News & Events September 2, 2021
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An unusual and often fatal form of eye melanoma shows early response to new combination of treatments. New discoveries in treatments are all about improved health outcomes for people who have diseases like cancer, and providing them with more time with families.

 

Thanks to the ongoing support of donors and community for Harry Perkins Institute’s medical research, the Perkins Melanoma Discovery team in Western Australia, with international colleagues in Sweden, may have discovered a new treatment for eye cancer (eye melanoma).

Australia has the highest rate in the world of the deadly skin cancer, melanoma, but some melanomas don’t occur in the skin.

About two percent of melanoma patients suffer a type of melanoma which begins in the eye.

Called uveal melanoma, this form of melanoma is the most common cause of primary tumours in the eye.

Uveal melanoma, or eye melanoma, mostly affects fair skinned Caucasians who have a light eye colour.

One of the world’s leading melanoma experts, Professor Jonas Nilsson, relocated to Perth with his coworker and wife Dr Lisa Nilsson in late 2020 from Sweden to join the Perkins as the inaugural Chair of Melanoma Discovery.

Professor Nilsson says, “surgery or radiation have been the main forms of treatment of eye melanoma and early detection improves long term survival, but for 50 percent of patients the cancer spreads to the liver.

“Once the cancer has spread, eye melanoma has a very quick and high mortality rate. For this group there are no effective treatments.

“With my wife, Dr Lisa Nilsson, who is an expert in growing tumours from patients in the lab, we had previously found that epigenetic treatments – treatments that regulate various cellular responses – were capable of affecting some genes that regulate the immune system in lymphoma, so we decided to test whether these treatments could affect the same genes in eye melanoma.”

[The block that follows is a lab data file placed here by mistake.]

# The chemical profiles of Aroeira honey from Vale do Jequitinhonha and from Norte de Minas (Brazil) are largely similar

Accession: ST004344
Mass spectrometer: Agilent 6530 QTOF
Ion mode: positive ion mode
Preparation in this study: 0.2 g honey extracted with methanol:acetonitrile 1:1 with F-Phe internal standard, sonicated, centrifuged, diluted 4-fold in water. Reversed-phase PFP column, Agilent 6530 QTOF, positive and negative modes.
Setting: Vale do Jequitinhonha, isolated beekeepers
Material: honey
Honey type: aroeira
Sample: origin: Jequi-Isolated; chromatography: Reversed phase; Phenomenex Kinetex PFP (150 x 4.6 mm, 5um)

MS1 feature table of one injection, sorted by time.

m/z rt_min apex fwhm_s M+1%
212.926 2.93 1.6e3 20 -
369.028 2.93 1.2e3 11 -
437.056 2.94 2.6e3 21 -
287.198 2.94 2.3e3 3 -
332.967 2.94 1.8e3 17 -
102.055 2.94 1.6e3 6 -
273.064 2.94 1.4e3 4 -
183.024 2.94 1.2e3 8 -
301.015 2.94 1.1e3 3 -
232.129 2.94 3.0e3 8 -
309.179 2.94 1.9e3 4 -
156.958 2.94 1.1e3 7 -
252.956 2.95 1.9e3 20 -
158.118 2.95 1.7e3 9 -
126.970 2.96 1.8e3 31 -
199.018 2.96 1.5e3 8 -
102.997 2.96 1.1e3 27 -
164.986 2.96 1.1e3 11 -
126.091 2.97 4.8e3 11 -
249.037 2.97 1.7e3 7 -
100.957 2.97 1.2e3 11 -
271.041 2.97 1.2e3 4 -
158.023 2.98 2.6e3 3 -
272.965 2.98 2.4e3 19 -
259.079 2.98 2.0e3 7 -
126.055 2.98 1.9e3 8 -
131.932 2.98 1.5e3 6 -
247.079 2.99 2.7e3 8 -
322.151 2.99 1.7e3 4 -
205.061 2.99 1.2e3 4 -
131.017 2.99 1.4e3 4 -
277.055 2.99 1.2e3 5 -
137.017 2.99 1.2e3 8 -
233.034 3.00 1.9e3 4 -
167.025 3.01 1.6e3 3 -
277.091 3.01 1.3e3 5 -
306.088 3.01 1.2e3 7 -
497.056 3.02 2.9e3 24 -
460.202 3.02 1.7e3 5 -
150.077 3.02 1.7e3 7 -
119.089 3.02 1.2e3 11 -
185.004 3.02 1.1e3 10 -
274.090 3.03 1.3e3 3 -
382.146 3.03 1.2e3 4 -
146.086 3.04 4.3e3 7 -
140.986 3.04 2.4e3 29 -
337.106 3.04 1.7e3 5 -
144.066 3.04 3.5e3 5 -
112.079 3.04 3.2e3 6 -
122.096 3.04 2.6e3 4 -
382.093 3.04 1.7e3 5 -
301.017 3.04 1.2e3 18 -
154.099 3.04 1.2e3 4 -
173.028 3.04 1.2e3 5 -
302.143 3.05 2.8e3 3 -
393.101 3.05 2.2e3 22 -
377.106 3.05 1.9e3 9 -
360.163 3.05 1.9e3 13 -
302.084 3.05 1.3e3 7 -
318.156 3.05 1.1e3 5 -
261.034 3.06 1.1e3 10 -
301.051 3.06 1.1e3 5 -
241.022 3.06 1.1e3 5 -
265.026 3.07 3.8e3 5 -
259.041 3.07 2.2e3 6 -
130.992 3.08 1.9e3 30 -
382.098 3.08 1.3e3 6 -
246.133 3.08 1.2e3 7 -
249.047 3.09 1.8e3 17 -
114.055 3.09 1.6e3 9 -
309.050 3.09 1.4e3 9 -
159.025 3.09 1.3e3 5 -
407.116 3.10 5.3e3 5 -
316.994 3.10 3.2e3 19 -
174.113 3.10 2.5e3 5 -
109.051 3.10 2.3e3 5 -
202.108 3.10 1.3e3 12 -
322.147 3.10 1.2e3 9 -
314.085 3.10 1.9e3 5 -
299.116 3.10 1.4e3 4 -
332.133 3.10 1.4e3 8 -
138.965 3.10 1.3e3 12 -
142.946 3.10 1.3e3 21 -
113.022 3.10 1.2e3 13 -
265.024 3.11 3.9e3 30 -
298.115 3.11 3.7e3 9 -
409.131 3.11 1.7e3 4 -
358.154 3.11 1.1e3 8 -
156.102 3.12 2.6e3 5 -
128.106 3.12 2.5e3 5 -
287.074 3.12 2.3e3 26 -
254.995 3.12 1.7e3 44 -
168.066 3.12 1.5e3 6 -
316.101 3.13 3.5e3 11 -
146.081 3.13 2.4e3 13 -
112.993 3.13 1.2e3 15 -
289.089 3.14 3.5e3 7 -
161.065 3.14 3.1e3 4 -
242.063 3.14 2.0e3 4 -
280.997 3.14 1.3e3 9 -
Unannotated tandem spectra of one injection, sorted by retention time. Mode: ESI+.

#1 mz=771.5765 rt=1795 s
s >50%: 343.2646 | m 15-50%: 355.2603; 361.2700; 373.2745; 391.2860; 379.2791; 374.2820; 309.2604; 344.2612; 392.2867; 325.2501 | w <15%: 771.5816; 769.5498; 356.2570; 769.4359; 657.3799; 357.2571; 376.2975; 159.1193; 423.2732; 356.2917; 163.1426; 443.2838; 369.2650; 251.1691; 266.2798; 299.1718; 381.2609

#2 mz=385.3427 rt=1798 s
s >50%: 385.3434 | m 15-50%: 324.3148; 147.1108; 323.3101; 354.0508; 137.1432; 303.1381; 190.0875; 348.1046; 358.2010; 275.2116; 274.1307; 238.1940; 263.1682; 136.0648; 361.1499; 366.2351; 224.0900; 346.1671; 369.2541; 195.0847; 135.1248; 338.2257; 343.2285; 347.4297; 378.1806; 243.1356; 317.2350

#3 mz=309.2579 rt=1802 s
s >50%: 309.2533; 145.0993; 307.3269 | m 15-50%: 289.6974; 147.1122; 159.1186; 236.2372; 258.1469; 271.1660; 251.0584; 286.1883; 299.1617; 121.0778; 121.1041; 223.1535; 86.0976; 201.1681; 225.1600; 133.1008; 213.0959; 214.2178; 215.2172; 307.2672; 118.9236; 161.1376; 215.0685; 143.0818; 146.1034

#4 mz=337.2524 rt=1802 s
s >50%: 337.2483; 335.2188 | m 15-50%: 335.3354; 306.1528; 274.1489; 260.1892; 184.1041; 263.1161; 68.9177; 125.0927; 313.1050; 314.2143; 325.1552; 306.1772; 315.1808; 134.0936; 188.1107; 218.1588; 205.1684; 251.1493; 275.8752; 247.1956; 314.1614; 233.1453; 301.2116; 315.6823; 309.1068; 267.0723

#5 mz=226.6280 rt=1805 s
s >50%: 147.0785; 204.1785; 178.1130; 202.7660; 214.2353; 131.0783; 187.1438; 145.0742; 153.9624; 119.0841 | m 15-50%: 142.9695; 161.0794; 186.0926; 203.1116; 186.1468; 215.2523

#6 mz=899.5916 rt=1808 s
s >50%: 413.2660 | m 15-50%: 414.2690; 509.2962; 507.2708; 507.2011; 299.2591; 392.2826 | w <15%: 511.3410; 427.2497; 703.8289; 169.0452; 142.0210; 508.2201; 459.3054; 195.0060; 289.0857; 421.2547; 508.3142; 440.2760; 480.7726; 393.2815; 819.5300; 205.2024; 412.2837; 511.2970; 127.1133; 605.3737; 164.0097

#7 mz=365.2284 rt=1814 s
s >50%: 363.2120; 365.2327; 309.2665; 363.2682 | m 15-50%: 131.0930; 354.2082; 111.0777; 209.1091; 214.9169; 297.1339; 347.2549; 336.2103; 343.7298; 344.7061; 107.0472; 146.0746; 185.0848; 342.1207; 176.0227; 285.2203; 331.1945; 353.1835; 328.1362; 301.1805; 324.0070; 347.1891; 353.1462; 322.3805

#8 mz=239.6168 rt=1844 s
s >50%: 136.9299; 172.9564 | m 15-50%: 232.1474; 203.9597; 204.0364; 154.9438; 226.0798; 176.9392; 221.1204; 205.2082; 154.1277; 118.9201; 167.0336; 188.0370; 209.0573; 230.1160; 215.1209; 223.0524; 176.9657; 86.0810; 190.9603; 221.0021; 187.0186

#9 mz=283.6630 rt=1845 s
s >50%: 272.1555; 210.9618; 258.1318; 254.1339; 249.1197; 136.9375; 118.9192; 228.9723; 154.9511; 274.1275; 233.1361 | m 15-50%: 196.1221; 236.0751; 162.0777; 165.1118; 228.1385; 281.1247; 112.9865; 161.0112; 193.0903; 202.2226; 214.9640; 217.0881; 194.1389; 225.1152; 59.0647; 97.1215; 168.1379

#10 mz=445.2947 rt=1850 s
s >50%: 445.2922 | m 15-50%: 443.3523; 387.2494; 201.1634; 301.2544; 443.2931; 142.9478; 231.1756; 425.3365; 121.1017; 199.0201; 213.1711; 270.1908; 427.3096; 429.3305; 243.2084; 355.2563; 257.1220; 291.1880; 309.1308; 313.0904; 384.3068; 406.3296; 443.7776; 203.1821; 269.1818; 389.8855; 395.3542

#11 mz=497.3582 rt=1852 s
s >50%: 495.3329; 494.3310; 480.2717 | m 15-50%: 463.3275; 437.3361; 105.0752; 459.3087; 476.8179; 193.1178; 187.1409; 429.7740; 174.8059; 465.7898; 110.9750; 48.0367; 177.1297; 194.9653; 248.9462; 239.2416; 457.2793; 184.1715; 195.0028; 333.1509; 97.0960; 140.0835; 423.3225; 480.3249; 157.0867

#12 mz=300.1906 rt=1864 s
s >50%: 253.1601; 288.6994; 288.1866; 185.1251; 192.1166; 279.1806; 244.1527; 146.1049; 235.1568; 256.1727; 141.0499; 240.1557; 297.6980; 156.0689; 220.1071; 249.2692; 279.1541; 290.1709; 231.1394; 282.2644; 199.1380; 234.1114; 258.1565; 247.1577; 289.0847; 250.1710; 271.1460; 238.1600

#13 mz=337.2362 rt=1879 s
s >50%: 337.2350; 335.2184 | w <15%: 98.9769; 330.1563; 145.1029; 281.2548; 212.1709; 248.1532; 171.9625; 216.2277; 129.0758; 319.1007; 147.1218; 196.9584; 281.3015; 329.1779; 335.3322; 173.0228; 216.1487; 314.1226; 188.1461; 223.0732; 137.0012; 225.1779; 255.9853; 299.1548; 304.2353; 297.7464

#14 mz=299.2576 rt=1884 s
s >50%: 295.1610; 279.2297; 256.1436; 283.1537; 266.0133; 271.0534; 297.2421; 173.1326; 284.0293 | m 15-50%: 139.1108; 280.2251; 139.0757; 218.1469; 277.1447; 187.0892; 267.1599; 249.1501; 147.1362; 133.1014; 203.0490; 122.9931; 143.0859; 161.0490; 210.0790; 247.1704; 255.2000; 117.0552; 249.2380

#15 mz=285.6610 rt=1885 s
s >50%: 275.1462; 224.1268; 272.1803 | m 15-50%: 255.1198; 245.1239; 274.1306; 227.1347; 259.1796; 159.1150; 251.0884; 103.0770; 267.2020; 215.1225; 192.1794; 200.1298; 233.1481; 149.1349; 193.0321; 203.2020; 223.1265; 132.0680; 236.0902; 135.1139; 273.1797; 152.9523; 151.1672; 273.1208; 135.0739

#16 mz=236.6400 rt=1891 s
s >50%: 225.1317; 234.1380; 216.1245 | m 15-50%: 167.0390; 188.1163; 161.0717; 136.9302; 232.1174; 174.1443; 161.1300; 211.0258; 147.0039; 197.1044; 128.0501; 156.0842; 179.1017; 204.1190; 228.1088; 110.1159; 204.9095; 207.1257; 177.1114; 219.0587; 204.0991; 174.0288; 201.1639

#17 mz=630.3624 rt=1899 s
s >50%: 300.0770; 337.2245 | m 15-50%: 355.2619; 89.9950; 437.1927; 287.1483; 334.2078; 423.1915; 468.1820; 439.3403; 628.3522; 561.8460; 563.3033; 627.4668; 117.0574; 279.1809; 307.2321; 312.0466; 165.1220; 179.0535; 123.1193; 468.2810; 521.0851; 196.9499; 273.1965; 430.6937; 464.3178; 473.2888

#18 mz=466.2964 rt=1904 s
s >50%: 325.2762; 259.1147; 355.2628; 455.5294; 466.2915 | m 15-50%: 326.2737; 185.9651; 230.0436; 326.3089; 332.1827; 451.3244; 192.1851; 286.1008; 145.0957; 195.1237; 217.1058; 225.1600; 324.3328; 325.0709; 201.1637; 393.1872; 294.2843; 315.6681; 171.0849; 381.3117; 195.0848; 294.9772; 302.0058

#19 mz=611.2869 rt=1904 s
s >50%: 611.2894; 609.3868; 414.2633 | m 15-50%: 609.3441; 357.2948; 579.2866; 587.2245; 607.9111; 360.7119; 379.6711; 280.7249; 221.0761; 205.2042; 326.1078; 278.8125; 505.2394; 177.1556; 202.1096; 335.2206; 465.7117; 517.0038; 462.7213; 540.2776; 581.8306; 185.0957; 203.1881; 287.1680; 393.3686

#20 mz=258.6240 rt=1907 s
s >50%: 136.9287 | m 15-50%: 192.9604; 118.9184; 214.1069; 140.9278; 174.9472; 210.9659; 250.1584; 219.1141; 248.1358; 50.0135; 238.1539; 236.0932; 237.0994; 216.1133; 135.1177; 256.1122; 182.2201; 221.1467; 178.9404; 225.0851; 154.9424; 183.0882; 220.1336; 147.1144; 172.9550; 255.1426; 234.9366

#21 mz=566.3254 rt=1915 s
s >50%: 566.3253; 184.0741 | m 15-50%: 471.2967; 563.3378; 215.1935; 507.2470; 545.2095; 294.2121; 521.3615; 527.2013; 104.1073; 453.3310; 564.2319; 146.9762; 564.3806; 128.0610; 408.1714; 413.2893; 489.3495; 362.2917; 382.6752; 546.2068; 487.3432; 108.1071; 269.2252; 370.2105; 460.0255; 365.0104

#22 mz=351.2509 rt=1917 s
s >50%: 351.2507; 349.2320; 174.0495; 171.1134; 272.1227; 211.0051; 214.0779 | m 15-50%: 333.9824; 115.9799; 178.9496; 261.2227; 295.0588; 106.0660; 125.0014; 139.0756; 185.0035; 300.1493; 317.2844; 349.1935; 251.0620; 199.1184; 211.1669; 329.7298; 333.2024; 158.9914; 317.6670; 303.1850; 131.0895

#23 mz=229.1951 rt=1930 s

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Dr Lisa Nilsson (left), and Professor Jonas Nilsson (right) – Harry Perkins Institute’s Chair of Melanoma Discovery.

At the Perkins, Professor Nilsson’s Melanoma Discovery team continues to collaborate on research into different ways to treat melanoma disease with colleagues at Sweden’s University of Gothenburg.

The Swedish team combined immunotherapy with the epigenetic therapy Entinostat, a synthetic drug which potently and selectively inhibits certain enzymes and tumour cell growth.

“The combination of immunotherapy, which boosts a patient’s own immune system, and Entinostat showed potent killing of uveal melanoma cell lines,” Professor Nilsson says.

“In Sweden, where we began this research, only about 80 people a year are diagnosed with eye melanoma which meant we only had a small number of surviving patients to test our treatment on.

“Nearly half died during the trial from their uveal melanoma metastases, but a few patients responded to treatment and their tumours shrunk.

“While this was a very small trial group, we did find that the combination of drugs worked well against the tumours where a particular gene was functional.

“This gene, BAP1, is often inactivated in the uveal melanoma that has spread, or metastasised.

“What we found was that patients which had tumours that metastasised without inactivating BAP1 had a better response to combined epigenetic therapy.

“We now have results of a trial that involved patients with metastatic cancer where some had very good outcomes and are still living after three years.

“We are continuing this research in Perth to investigate why inactivation of BAP1 results in resistance to our therapy and to see what changes in blood components may further predict better survival after immunotherapy in eye melanoma patients,” Professor Nilsson says.

This research was published in Nature Communications (27 August 2021): “The PEMDAC phase 2 study of pembrolizumab and entinostat in patients with metastatic uveal melanoma”
~ Link to the publication: https://go.nature.com/3gWOJ1U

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** Prof Nilsson and his coworker and wife Dr Lisa Nilsson conduct research on metastatic melanoma of the skin and eye (also called uveal melanoma). Their group has done seminal contributions in genetics of the disease, in disease laboratory modelling and in starting of clinical trials. At Perkins they are heavily involved in biobanking of patient biopsies and advanced analysis of immunotherapy-resistant melanoma.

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Related media coverage: The West Australian 31 August 2021, “Perth husband and wife research team discover treatment for rare and deadly eye cancer” by Charlotte Elton

For more information, contact:

Miriam Borthwick, Senior Media Advisor
Harry Perkins Institute of Medical Research

M 0437 411 683      E [email protected]      www.perkins.org.au